4.2. Fibrin Gel Appearance

The initial observation of the formed fibrin scaffold revealed that various combinations of abovementioned factors affected fibrin scaffold appearance. Regarding plasma/RPMI 1640 ratio, gels with a ratio of 1:1 and 4:1 showed a transparent appearance. In contrast, gels prepared with less than 1:1 plasma/RPMI 1640 ratio appeared a little turbid after gelling, were unstable and contracted within ten days of incubation; however, they did not dissolve during this incubation (data not shown). While Ca2+ concentrations of 0.15 mol and 0.1 mol Ca2+ led to transparent gels, fibrin gels containing more than 0.15 mol Ca2+ were turbid (data not shown). Our results showed consistency with the findings of Eyrich et al. who reported similar results (23). It is suggested that such divalent ions like Ca2+ affect fibrin gel transparency due to their influences of electrostatic forces and ionic strength, though any increase in Ca2+ concentration results in fibrin gel turbidity (24, 25). More interestingly, it is reported that variation of parameters for gelation of fibrin scaffold, such as concentration of fibrinogen and thrombin and ionic strength had significantly affected gel appearance, mechanical properties and stability (26).

At very low fibrinogen concentrations (less than 0.5 mg/mL) the fibrin gel appeared turbid, which was related to the large pore size and large fiber diameter (27). In contrast, the opposite impact took place at higher fibrinogen concentrations (1.5 - 23.4 mg/mL) that resulted in finer and stiffer fibrin gels (24). Moreover, changes in thrombin concentrations for 0.001 - 1 U/mL influenced the gel structure (27). However, Eyrich et al. found that variation in thrombin concentration did not affect gel appearance and only affected the speed of polymerization (23). These findings were in agreement with our results showing that normal physiological thrombin concentration (0.9 U/mL) in plasma/RPMI 1640 had no effect on gel appearance.

4.3. Determination of Optimal Fibrin Scaffold Components

The response surface methodology using Box-Behnken design was applied to optimize the fibrin scaffold. Four variables including Ca2+ concentrations, cell numbers, various ratio of plasma/RPMI 1640 and thickness of fibrin scaffold were considered to evaluate the conditions for fibrin scaffold optimization. Urea secretion in culture media was opted as the response for different run series of the runs. Table 1 shows the design matrix for four independent variables for urea secretion in 27 experiments, which were run in three times. Then mean of each response (urea secretion) was computed. The obtained data from the experiments were analyzed by linear multiple regression using Minitab 15 and presented in Tables 2 and 3. The corresponding second-order response model founded after the regression analysis was (Day 5 of incubation):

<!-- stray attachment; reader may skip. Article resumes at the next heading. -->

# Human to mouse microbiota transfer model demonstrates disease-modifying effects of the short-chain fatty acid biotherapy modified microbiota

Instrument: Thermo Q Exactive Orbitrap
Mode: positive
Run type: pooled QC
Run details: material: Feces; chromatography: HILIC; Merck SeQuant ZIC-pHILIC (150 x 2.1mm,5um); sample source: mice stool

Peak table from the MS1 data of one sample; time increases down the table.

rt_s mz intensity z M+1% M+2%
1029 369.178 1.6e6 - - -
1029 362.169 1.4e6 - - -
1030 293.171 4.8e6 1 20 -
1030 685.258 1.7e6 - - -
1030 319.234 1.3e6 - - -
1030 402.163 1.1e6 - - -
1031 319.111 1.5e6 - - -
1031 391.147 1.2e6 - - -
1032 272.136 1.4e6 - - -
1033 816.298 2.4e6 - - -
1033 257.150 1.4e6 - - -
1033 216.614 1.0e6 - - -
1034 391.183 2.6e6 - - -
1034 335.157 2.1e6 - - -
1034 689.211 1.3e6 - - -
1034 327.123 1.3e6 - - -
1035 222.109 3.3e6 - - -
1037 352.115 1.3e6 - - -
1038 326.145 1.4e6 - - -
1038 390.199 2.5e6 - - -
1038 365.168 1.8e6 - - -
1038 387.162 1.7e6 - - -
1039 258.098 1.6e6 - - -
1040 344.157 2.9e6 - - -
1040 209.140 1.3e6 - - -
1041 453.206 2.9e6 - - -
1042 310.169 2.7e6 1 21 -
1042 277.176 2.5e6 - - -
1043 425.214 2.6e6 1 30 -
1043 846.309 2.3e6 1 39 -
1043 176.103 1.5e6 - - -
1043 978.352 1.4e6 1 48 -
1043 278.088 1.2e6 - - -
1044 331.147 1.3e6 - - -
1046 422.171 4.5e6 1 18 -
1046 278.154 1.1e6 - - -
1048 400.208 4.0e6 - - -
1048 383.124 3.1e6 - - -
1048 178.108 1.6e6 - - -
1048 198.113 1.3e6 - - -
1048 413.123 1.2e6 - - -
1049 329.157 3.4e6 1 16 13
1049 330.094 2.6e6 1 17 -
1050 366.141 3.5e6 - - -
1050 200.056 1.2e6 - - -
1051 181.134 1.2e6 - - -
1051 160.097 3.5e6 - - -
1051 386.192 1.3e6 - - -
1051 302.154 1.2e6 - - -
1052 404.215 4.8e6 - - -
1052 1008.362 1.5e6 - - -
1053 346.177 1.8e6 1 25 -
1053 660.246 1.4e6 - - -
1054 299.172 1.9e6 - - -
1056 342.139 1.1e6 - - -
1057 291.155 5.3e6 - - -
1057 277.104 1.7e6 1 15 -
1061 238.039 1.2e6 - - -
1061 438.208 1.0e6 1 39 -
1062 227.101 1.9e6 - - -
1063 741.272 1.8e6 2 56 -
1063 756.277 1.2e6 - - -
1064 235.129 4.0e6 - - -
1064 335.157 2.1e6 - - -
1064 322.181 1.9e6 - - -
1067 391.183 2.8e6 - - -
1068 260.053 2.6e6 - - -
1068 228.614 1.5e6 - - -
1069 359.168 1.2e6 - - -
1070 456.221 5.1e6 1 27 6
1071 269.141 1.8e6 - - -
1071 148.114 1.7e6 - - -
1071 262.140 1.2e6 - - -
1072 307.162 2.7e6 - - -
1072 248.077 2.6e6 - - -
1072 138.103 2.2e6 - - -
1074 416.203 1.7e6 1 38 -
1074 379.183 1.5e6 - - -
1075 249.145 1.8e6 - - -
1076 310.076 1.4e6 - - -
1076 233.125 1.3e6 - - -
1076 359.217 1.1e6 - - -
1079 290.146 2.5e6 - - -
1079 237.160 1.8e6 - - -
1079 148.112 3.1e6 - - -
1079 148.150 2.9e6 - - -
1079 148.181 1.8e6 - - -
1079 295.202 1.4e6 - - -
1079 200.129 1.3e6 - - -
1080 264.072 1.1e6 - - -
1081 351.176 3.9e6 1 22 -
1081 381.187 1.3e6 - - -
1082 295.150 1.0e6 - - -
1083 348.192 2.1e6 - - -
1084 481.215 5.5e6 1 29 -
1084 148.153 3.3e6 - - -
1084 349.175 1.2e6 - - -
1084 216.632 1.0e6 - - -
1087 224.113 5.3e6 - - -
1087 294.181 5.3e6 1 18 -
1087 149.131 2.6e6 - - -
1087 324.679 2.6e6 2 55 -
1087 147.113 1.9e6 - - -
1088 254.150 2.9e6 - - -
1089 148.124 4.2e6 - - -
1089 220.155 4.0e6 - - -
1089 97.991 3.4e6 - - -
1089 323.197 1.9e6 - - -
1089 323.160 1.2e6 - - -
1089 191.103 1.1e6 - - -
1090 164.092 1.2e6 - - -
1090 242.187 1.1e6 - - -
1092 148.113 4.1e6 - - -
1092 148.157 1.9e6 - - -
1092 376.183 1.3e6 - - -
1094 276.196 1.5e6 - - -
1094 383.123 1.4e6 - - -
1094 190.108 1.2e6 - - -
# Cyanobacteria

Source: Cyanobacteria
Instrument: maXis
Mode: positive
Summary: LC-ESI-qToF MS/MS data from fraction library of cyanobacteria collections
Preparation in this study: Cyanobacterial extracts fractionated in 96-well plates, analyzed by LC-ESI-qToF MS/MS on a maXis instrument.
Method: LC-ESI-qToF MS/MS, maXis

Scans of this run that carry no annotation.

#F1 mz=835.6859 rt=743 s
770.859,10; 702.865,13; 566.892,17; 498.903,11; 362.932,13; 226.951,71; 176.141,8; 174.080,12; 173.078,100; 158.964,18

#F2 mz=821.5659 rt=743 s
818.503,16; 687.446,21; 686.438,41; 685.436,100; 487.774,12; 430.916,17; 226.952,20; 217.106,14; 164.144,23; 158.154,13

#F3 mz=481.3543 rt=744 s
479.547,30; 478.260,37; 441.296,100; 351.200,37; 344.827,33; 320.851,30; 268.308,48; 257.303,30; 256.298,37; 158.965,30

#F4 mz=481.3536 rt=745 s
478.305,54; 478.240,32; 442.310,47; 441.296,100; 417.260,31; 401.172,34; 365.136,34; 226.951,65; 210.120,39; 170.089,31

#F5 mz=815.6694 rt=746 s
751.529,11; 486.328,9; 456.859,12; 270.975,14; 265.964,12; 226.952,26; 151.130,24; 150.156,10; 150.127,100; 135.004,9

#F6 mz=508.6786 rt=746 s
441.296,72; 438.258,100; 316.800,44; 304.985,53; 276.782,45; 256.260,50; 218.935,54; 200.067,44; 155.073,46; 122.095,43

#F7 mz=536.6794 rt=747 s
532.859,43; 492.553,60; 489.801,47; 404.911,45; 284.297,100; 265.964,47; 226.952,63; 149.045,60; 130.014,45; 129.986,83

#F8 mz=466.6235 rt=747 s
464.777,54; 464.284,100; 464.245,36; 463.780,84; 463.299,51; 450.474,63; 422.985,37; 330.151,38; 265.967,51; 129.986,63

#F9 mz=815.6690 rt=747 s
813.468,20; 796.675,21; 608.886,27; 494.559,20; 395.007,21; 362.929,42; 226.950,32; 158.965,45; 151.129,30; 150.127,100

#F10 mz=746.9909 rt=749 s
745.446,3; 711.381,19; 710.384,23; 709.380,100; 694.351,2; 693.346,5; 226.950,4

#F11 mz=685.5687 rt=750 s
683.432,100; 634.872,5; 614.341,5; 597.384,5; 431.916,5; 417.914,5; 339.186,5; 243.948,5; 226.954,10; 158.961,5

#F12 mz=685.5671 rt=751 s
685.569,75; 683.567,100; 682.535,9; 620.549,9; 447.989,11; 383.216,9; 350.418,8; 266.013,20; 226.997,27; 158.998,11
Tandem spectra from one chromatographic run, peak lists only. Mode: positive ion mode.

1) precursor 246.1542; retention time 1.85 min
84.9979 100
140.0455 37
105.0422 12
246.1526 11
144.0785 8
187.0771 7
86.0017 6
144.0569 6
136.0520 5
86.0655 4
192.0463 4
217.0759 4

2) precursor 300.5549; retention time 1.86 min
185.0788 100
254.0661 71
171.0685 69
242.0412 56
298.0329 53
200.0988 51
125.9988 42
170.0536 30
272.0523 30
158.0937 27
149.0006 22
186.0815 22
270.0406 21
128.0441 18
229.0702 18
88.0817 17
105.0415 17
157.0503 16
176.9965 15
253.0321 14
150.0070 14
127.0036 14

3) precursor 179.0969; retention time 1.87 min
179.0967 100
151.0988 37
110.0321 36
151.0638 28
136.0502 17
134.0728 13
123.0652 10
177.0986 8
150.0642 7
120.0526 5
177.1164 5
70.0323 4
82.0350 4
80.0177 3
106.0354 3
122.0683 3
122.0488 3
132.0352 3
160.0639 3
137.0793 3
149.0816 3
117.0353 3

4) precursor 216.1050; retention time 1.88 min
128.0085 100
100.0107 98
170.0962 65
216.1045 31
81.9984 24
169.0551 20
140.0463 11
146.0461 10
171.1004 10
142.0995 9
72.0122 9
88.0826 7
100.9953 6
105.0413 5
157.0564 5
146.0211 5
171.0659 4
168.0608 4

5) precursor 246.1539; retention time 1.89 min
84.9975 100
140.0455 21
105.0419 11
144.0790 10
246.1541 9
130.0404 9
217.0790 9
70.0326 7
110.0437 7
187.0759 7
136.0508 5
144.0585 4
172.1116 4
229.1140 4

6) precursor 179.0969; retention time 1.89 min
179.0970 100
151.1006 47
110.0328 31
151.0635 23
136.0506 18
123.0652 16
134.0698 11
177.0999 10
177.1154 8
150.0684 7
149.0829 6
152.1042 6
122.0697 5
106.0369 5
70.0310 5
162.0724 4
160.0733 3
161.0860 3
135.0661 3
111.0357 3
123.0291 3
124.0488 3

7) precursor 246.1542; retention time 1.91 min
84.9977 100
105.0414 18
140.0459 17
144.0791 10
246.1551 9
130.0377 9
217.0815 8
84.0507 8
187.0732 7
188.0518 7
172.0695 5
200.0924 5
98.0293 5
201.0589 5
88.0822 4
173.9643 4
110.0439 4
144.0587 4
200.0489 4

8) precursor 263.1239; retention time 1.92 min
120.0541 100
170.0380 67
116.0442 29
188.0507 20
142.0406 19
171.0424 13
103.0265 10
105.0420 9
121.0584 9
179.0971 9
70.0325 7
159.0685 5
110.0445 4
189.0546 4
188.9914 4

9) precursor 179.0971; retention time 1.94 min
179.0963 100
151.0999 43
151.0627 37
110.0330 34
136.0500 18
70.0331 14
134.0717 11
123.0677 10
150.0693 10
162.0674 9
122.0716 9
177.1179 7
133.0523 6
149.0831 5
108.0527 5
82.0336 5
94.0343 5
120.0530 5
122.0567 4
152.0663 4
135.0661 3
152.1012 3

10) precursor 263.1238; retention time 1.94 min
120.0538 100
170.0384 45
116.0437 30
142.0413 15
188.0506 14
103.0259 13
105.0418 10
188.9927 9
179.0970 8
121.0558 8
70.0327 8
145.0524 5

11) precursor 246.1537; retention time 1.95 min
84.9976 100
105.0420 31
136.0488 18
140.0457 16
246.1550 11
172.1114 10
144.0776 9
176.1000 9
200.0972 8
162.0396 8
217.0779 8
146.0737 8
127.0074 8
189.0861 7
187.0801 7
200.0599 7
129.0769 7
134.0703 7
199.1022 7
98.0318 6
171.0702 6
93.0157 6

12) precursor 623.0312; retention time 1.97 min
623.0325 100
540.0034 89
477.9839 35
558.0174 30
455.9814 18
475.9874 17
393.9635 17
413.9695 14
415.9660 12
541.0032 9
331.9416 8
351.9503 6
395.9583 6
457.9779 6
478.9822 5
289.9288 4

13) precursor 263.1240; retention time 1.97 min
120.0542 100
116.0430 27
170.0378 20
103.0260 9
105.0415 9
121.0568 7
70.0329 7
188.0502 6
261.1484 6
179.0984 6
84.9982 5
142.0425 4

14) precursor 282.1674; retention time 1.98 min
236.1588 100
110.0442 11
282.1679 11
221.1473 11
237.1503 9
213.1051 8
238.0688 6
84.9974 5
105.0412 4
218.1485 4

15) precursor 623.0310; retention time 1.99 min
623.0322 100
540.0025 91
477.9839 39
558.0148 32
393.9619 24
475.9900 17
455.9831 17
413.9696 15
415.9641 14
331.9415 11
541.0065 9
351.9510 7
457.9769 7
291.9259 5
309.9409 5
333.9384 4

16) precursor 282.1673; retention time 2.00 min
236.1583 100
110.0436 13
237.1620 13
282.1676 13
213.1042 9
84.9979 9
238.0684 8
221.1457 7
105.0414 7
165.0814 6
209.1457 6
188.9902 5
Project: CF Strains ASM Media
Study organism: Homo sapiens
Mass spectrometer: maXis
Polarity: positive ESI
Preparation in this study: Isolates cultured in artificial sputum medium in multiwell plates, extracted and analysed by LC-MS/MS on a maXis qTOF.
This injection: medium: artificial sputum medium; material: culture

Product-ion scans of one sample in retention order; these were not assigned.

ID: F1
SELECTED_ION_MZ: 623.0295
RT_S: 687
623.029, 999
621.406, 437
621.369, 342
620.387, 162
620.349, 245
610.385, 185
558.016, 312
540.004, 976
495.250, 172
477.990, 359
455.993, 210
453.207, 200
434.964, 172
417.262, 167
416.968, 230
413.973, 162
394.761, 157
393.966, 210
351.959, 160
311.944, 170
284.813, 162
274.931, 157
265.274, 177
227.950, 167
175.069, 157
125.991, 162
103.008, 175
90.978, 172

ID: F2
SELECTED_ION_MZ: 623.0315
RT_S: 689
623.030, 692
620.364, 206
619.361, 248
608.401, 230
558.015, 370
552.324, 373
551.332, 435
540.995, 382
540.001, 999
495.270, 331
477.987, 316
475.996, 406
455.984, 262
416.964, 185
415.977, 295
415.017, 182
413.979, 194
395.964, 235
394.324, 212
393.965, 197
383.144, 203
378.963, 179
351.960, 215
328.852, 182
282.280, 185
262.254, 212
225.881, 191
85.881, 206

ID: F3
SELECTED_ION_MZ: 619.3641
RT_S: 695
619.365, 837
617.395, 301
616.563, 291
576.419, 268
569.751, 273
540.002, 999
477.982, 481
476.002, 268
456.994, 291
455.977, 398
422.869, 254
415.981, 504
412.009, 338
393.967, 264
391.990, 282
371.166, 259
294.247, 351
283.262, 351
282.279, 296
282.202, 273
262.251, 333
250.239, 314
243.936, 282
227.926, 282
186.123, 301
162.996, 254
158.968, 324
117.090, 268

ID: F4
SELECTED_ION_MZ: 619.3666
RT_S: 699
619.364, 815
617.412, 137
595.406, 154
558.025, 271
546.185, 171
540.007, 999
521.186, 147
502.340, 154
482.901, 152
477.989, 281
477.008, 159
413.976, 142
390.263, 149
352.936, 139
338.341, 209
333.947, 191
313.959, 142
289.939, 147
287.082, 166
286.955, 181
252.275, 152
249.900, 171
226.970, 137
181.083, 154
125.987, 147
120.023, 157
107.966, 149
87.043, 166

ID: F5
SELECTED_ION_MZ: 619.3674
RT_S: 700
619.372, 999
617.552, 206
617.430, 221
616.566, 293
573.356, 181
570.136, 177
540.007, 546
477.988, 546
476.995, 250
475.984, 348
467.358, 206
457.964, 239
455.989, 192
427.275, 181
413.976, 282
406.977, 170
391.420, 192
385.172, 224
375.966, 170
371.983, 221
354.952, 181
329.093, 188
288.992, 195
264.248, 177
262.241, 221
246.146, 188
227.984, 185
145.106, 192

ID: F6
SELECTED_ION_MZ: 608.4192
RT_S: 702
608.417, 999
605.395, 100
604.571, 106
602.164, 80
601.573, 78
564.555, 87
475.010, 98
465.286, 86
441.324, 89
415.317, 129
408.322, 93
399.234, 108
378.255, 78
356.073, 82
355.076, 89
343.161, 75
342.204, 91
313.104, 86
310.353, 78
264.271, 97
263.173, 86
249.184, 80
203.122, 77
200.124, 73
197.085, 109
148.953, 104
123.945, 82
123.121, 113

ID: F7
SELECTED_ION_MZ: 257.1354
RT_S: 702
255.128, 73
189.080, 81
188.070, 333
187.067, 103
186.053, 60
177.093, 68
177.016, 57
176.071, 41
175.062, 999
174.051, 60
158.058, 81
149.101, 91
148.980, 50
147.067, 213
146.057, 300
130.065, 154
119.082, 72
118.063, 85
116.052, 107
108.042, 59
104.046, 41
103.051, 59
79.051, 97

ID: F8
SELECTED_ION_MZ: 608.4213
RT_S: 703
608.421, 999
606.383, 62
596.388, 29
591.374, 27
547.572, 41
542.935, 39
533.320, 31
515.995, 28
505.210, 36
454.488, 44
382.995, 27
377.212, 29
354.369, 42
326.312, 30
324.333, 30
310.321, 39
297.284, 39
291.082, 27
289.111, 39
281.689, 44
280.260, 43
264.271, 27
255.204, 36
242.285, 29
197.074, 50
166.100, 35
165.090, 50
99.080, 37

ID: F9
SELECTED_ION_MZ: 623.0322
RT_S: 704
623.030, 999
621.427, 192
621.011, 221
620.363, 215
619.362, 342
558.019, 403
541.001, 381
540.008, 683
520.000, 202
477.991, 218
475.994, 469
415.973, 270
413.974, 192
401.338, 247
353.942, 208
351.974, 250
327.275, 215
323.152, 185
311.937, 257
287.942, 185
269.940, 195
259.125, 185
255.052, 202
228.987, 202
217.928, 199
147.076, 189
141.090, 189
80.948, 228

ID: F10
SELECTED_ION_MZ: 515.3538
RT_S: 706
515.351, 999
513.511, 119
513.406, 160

(2) Y day 5 = 15.63 + 0.75X1 + 1.61X2 - 1.26X3 + 0.05X4 - 1.16X12 + 0.41X22 - 0.09X32 + 0.11X42 + 0.69X1X2 - 0.80X1X3 + 0.50X1X4 + 0.02X2X3 - 0.6X2X4 + 1.02 X3X4

(3) Y day 10 = 16.36 + 0.96X1 + 2.85X2 - 1.57X3 - 0.37X4 - 1.13X12 + 0.98X22 - 1.27X32 - 0.61X42 + 1.16X1X2 + 0.92X1X3 - 0.40X1X4 + 0.51X2X3 - 1.90X2X4 + 0.17X3X4

Where Y is the predicted response (urea secretion) and X1, X2, X3 and X4 are the coded values of Ca2+ concentration, cell number, plasma/RPMI1640 ratio and thickness, respectively. As illustrated in Tables 4 and 5, relatively high F value and very low P value indicated that the experimental model was in excellent conformity with the experiment for both responses (day 5 and day 10). ANOVA showed that linear term of the polynomial model was much significant. Data in Tables 4 and 5 show low value of F test and high P value (P > 0.05) for lack of fit, which was non-significant indicating that the model is fit. The linear regression coefficients R2 = 0.9795 and 0.9351 and the adjusted determination coefficients R2 (Adj) were 0.9556 and 0.8594 for the model (for day 5 and day 10, respectively), which showed accuracy of the model for the Box-Behnken design. R2 values close to one proposed the robust model resulting in actual values of responses which were closer to the predicted one (16). Among interactive terms for day 5 of incubation, only X2X3 did not have a significant influence (P > 0.05) on responses (urea secretion), while X1X3 (Ca2+ concentration vs. plasma/RPMI1640 ratio) and X2X4 (cell number vs. thickness) coefficient presented a negative effect on HepG2 cell viability (urea secretion for day 5); therefore, they were not suitable for viability of HepG2 cell line. These negative impacts may attribute to the fact that high Ca2+ provided turbid gels that were more viscous than transparent gels. This higher viscosity may hinder the formation of more densely cross-linked networks leading to failure of withstanding high mechanical loading needed for the cell viability (28). Among the four variables, the plasma/RPMI 1640 ratio and thickness had a negative impact on cell viability. However, P > 0.05 for the thickness means that no significant correlation is present. The detrimental impact of plasma/RPMI 1640 may attribute to the high fibrin concentration, which was proportional to the plasma volume, resulted in a more rigid and dense fibrin gel that halted cell migration and proliferation (11).